• Ryan Hope

'Scaled and Icy' by twenty one pilots: A Heartbreaking Disappointment


'Scaled and Icy’ is the alt-rock turned reggae-fusion band twenty one pilot’s sixth studio LP, and is a peculiar dive into frontman Tyler Joseph’s psyche as it manifested itself throughout the COVID-19 pandemic. The record serves as a creative rebellion against the desire to be critical and negative during these trialing times, instead - the scaled back and isolated life that Tyler led throughout the pandemic sees him write the bands most optimistic record to date. Despite this newfound hopeful attitude, production on the majority of these tracks feel pale and washed out, which is a considerable downturn from the duo’s usual rich and unique production that was bountifully present on their previous record, ‘Trench’. The powerful synth leads that took centre stage before have vanished to be replaced by laughably basic ones, which are all too often wrapped up in an 80’s style brit-pop piano progression that serves no purpose than to bore the listener into ignoring the poor execution of this albums core ideas.

The opening track illuminates the new tonal direction but also warms us up to the myriad of issues that plaque this record. “Something coming to life” Tyler describes the intro of ‘Good Day’, with curious whizzing and whirring sound effects evoking a sense of old machinery kicking into gear - ironic, as the Ohio-based band are certainly not. If the awful production choices don’t cement this enough, Tyler’s songwriting should do. The subtlety of the band’s writing is notably gone, “lost my job, my wife and child” is gleefully sung over bouncy piano chords in a profoundly absurd way. This kind of dissonance between the song’s production and lyrics is something the band does extraordinarily well on their previous work, but here it’s so obnoxiously apparent that it defeats the purpose of creating that contrast in the first place. It’s comedic, perhaps intentionally, but fails to deliver any real emotional takeaway as the contrast is severely over applied.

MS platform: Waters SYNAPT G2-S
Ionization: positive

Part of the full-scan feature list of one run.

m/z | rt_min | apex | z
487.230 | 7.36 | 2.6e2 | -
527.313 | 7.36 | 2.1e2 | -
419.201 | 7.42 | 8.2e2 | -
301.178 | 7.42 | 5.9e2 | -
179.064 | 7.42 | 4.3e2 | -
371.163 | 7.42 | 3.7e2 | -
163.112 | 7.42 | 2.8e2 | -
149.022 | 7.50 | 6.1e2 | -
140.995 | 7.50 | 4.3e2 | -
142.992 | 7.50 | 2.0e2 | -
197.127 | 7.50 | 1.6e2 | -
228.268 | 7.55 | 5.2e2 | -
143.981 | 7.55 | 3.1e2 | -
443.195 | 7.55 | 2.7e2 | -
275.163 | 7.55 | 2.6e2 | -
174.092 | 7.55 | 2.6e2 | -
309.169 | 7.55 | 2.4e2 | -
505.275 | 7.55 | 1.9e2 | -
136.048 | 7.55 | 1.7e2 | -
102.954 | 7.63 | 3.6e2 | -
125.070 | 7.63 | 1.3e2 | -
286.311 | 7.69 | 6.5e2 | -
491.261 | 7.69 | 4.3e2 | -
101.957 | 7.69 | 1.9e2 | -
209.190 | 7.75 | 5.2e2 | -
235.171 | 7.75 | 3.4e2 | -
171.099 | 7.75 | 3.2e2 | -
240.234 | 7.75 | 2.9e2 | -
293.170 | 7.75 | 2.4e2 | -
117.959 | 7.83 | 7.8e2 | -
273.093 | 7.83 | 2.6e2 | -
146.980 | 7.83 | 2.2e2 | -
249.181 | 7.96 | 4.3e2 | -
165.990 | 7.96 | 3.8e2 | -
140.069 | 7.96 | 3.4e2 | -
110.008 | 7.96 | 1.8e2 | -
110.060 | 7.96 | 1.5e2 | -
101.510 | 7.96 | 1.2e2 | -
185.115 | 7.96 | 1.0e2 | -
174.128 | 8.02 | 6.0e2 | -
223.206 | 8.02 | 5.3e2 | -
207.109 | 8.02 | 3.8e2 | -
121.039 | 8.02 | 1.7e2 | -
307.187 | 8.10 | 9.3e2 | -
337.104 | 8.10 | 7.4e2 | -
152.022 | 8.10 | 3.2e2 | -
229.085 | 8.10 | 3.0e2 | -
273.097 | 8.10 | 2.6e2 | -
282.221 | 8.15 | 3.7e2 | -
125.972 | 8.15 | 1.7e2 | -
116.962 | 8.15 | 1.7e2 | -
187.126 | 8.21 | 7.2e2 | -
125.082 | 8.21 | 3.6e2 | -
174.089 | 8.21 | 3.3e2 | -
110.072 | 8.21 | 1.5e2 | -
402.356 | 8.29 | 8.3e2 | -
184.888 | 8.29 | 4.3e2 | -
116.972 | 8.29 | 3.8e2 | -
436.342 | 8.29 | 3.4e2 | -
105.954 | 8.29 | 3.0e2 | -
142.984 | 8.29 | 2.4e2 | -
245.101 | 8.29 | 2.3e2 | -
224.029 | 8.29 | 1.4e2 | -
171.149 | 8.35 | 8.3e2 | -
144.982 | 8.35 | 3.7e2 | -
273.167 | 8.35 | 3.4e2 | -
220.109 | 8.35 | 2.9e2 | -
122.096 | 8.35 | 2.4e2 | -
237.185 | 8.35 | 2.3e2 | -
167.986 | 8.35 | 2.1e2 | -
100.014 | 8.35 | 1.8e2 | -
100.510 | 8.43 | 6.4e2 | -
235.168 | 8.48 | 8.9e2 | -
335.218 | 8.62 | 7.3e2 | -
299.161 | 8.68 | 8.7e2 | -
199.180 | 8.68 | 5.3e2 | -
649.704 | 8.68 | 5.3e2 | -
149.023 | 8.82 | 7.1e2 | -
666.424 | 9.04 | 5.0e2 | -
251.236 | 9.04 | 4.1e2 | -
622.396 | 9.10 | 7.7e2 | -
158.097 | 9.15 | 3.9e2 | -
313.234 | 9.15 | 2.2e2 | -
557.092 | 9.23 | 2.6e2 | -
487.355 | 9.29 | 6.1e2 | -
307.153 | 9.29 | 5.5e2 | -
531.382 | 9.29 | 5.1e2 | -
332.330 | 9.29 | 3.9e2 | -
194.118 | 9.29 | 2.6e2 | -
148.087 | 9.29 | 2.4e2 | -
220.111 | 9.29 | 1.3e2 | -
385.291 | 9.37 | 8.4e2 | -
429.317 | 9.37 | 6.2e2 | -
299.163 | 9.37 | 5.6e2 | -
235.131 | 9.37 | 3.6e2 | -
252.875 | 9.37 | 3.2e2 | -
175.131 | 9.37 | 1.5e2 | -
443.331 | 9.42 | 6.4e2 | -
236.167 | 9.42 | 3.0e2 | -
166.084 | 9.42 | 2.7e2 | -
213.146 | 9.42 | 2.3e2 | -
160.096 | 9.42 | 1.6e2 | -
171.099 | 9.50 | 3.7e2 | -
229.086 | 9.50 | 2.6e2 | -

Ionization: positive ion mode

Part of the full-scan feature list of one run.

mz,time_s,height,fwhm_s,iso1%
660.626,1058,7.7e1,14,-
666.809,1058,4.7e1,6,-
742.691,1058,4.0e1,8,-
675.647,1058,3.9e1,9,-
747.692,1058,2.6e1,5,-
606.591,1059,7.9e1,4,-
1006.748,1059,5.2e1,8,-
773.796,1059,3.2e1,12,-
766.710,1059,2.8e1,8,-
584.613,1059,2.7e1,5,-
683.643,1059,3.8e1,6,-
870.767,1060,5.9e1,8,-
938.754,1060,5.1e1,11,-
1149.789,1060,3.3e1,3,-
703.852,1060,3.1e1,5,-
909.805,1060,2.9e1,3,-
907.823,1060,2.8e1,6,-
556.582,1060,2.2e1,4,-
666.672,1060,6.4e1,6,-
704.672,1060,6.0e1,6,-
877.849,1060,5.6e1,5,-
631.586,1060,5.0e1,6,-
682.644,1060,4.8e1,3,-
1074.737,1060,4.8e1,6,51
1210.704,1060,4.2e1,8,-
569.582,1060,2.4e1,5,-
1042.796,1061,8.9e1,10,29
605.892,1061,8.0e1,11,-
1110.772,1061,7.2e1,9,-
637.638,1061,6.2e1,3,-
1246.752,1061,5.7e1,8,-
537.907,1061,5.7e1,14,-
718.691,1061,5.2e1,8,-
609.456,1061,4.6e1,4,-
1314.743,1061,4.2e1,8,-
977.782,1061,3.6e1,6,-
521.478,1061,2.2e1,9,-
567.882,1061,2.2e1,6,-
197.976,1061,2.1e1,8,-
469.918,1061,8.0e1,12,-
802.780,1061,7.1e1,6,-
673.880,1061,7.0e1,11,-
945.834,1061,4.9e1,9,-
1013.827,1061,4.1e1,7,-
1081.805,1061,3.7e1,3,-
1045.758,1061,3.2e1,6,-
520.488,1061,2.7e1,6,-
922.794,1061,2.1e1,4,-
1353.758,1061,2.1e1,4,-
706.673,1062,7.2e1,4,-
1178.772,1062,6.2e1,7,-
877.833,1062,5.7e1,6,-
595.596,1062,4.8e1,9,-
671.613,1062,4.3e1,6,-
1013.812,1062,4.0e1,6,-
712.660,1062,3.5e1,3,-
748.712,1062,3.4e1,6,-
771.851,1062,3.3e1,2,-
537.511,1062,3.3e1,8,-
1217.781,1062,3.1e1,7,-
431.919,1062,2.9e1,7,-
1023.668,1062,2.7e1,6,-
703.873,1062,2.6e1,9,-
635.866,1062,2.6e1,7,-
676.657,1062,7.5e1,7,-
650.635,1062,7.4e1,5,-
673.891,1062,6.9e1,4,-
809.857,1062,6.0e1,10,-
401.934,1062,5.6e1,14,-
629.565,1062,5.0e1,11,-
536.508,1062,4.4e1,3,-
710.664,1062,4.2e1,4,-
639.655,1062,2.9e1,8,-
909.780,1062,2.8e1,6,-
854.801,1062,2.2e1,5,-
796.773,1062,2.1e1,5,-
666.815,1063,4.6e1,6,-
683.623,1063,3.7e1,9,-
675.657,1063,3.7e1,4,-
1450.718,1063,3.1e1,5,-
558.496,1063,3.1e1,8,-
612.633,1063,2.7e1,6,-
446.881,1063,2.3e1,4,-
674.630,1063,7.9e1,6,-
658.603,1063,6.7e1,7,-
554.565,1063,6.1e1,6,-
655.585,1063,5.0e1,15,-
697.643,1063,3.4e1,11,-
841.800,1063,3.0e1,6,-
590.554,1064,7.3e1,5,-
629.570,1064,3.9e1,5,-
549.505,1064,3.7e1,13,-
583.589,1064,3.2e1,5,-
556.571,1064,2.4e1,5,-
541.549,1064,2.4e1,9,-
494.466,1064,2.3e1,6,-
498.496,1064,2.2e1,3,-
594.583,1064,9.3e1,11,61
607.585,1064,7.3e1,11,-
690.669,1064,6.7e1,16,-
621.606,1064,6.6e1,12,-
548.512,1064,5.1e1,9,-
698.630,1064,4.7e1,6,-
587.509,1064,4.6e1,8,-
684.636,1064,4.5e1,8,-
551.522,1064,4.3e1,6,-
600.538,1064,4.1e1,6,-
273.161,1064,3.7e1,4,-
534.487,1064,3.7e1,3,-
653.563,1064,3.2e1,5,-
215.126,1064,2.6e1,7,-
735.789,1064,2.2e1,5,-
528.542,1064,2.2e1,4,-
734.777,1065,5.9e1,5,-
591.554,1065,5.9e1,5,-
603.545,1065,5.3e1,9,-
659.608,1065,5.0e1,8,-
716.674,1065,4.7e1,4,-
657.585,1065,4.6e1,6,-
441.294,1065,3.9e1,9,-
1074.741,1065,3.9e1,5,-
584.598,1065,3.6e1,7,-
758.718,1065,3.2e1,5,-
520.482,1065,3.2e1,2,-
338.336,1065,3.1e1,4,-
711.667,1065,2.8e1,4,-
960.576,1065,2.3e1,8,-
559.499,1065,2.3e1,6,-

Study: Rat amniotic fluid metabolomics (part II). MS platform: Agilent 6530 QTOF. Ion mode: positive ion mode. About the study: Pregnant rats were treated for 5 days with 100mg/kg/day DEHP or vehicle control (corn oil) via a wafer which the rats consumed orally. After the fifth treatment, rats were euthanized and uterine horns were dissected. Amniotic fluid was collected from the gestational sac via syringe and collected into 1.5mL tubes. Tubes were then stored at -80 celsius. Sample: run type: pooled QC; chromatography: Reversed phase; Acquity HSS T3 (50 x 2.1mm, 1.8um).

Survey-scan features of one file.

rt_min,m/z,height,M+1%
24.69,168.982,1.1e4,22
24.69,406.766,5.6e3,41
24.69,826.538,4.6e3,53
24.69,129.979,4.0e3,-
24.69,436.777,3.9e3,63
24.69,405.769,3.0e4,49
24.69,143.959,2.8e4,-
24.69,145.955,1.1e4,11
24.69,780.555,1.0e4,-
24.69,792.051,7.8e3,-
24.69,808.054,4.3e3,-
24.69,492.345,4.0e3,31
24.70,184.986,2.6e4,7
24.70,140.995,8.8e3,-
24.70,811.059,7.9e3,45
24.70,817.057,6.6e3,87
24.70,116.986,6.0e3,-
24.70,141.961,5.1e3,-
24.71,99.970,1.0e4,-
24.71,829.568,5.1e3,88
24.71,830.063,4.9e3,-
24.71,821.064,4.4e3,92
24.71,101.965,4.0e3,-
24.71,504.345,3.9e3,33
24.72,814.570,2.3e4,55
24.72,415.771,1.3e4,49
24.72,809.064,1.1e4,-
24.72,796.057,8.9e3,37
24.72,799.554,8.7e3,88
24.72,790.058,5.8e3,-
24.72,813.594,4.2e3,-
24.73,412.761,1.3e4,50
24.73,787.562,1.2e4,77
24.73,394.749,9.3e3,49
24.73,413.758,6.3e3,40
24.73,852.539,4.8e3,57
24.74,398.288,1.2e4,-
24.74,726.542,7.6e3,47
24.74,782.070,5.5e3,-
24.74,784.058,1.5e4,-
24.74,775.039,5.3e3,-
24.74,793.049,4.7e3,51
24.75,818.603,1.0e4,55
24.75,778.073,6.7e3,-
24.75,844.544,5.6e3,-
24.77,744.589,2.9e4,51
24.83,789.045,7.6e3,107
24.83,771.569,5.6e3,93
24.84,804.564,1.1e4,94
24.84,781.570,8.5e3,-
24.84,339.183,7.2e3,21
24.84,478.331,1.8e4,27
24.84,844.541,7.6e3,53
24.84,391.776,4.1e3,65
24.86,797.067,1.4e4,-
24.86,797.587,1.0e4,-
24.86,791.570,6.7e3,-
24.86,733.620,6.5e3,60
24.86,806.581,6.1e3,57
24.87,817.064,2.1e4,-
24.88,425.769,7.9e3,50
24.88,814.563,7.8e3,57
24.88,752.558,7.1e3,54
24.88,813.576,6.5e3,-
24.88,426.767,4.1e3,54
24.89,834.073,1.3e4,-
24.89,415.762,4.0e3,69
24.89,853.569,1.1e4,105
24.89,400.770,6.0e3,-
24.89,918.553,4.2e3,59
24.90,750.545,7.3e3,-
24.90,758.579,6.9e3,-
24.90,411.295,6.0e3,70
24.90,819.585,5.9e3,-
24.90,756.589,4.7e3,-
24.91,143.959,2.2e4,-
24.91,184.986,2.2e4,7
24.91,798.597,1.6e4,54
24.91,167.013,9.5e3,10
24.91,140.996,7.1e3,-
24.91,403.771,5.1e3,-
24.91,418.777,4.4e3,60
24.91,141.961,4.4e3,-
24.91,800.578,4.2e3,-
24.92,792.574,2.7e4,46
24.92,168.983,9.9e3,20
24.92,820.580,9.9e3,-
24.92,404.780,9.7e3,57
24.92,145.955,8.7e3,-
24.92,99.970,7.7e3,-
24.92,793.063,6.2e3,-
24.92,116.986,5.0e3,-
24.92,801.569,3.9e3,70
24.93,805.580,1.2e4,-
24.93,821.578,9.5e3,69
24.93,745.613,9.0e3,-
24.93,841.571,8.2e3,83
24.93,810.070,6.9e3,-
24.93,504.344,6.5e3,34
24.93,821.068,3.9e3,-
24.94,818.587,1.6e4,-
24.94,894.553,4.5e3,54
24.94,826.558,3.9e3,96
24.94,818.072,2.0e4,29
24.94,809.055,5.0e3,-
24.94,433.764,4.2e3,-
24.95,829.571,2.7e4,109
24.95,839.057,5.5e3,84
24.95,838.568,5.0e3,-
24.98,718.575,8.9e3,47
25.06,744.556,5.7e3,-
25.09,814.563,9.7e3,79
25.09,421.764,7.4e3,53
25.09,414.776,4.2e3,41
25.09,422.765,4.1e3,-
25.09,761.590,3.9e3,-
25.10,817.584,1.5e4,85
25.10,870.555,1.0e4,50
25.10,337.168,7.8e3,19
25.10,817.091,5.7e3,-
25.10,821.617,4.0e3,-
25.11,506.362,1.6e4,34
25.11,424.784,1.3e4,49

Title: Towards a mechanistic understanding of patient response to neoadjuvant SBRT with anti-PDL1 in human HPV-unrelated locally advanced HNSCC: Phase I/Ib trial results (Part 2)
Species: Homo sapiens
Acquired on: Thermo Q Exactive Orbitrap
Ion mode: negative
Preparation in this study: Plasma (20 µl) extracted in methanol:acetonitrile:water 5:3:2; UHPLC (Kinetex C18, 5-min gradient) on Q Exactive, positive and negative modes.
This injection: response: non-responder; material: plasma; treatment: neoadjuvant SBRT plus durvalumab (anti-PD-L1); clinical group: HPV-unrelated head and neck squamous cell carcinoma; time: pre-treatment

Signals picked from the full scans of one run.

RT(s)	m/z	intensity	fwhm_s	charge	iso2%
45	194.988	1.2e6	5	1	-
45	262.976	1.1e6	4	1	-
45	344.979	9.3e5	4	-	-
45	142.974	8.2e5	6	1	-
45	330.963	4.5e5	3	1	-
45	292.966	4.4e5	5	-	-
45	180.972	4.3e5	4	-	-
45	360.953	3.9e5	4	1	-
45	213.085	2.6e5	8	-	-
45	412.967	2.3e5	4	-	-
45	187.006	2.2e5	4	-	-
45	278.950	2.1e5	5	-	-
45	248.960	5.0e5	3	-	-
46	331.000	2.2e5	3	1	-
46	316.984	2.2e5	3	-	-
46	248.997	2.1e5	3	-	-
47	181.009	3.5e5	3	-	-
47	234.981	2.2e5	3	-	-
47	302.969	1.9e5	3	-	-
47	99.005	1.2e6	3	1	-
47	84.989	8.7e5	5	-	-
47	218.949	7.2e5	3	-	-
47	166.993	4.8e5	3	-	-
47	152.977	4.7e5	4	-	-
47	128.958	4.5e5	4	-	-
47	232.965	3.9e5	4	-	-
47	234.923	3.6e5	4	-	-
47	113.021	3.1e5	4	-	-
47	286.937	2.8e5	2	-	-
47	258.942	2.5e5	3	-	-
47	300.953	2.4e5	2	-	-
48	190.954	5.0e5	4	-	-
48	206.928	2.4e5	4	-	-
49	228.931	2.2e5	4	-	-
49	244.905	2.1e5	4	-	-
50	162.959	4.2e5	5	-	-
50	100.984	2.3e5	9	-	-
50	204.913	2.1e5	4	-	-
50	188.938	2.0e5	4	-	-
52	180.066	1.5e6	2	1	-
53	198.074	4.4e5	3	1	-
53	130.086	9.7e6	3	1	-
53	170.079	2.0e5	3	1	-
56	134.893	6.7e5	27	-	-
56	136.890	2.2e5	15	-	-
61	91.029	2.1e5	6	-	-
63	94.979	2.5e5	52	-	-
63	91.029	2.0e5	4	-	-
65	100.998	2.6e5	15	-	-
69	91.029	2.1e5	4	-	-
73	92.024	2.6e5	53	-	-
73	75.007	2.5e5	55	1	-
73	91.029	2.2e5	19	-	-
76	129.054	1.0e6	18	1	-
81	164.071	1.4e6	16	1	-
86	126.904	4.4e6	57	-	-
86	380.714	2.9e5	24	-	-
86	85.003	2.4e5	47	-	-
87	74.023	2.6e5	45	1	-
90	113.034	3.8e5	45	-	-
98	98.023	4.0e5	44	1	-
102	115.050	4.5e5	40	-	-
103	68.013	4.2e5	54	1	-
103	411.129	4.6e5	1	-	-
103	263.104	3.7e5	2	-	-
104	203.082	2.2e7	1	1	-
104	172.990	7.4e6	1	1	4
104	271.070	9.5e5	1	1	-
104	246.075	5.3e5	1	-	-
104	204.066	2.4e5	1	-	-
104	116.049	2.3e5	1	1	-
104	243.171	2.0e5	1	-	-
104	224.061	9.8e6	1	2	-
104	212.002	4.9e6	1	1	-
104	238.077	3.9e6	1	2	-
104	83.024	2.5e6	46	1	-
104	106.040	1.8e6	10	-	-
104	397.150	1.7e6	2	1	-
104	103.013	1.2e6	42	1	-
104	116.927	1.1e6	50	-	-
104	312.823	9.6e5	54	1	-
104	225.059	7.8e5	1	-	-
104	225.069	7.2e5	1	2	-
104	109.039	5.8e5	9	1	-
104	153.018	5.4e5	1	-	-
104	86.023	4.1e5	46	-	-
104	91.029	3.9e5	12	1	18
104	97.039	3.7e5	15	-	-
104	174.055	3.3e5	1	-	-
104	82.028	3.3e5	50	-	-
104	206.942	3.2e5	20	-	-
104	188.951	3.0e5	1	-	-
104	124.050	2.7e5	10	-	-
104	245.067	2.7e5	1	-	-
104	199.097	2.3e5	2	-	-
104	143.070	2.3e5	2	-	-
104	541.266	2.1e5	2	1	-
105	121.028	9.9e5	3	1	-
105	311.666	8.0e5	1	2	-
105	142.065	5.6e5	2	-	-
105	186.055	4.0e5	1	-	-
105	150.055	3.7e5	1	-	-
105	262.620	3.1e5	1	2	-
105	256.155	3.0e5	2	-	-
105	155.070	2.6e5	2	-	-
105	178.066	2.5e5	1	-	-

Leading into the second song, ‘Choker’ feels like a welcome love letter to fans of the duo’s previous work on ‘Vessel’. The rap section’s awkward but still enjoyable flow feels like a direct callback to a similar writing style seen before throughout the band’s earlier output. Lyrically, it almost reads as a sequel to a song from the duo’s catalogue, namely Taxi Cab from the self-titled album. The nostalgia for longtime fans will be certainly welcomed, though personally I am fond of the vocals featured on this track, and despite it being melodically plain overall, certain sections stand out: the vibrato technique used at “I need to move right now” is emotive and seriously impressive.

If Tyler didn’t shy away from making the entire album thematically consistent with the album’s initial single, ‘Shy Away’, then perhaps I wouldn’t have been so sorely disappointed with the majority of the following tracks. The retro synth and rock fusion is a commendable swerve outside the lane twenty one pilots typically occupy. The production is cheesy but likeable, the vocals are impressive, notably the layered scream the backs the chorus in the later part of the track, and the small breakdown section where the vocal cracks add a lot of emotional depth. This, however, is where the album takes a serious downturn in quality.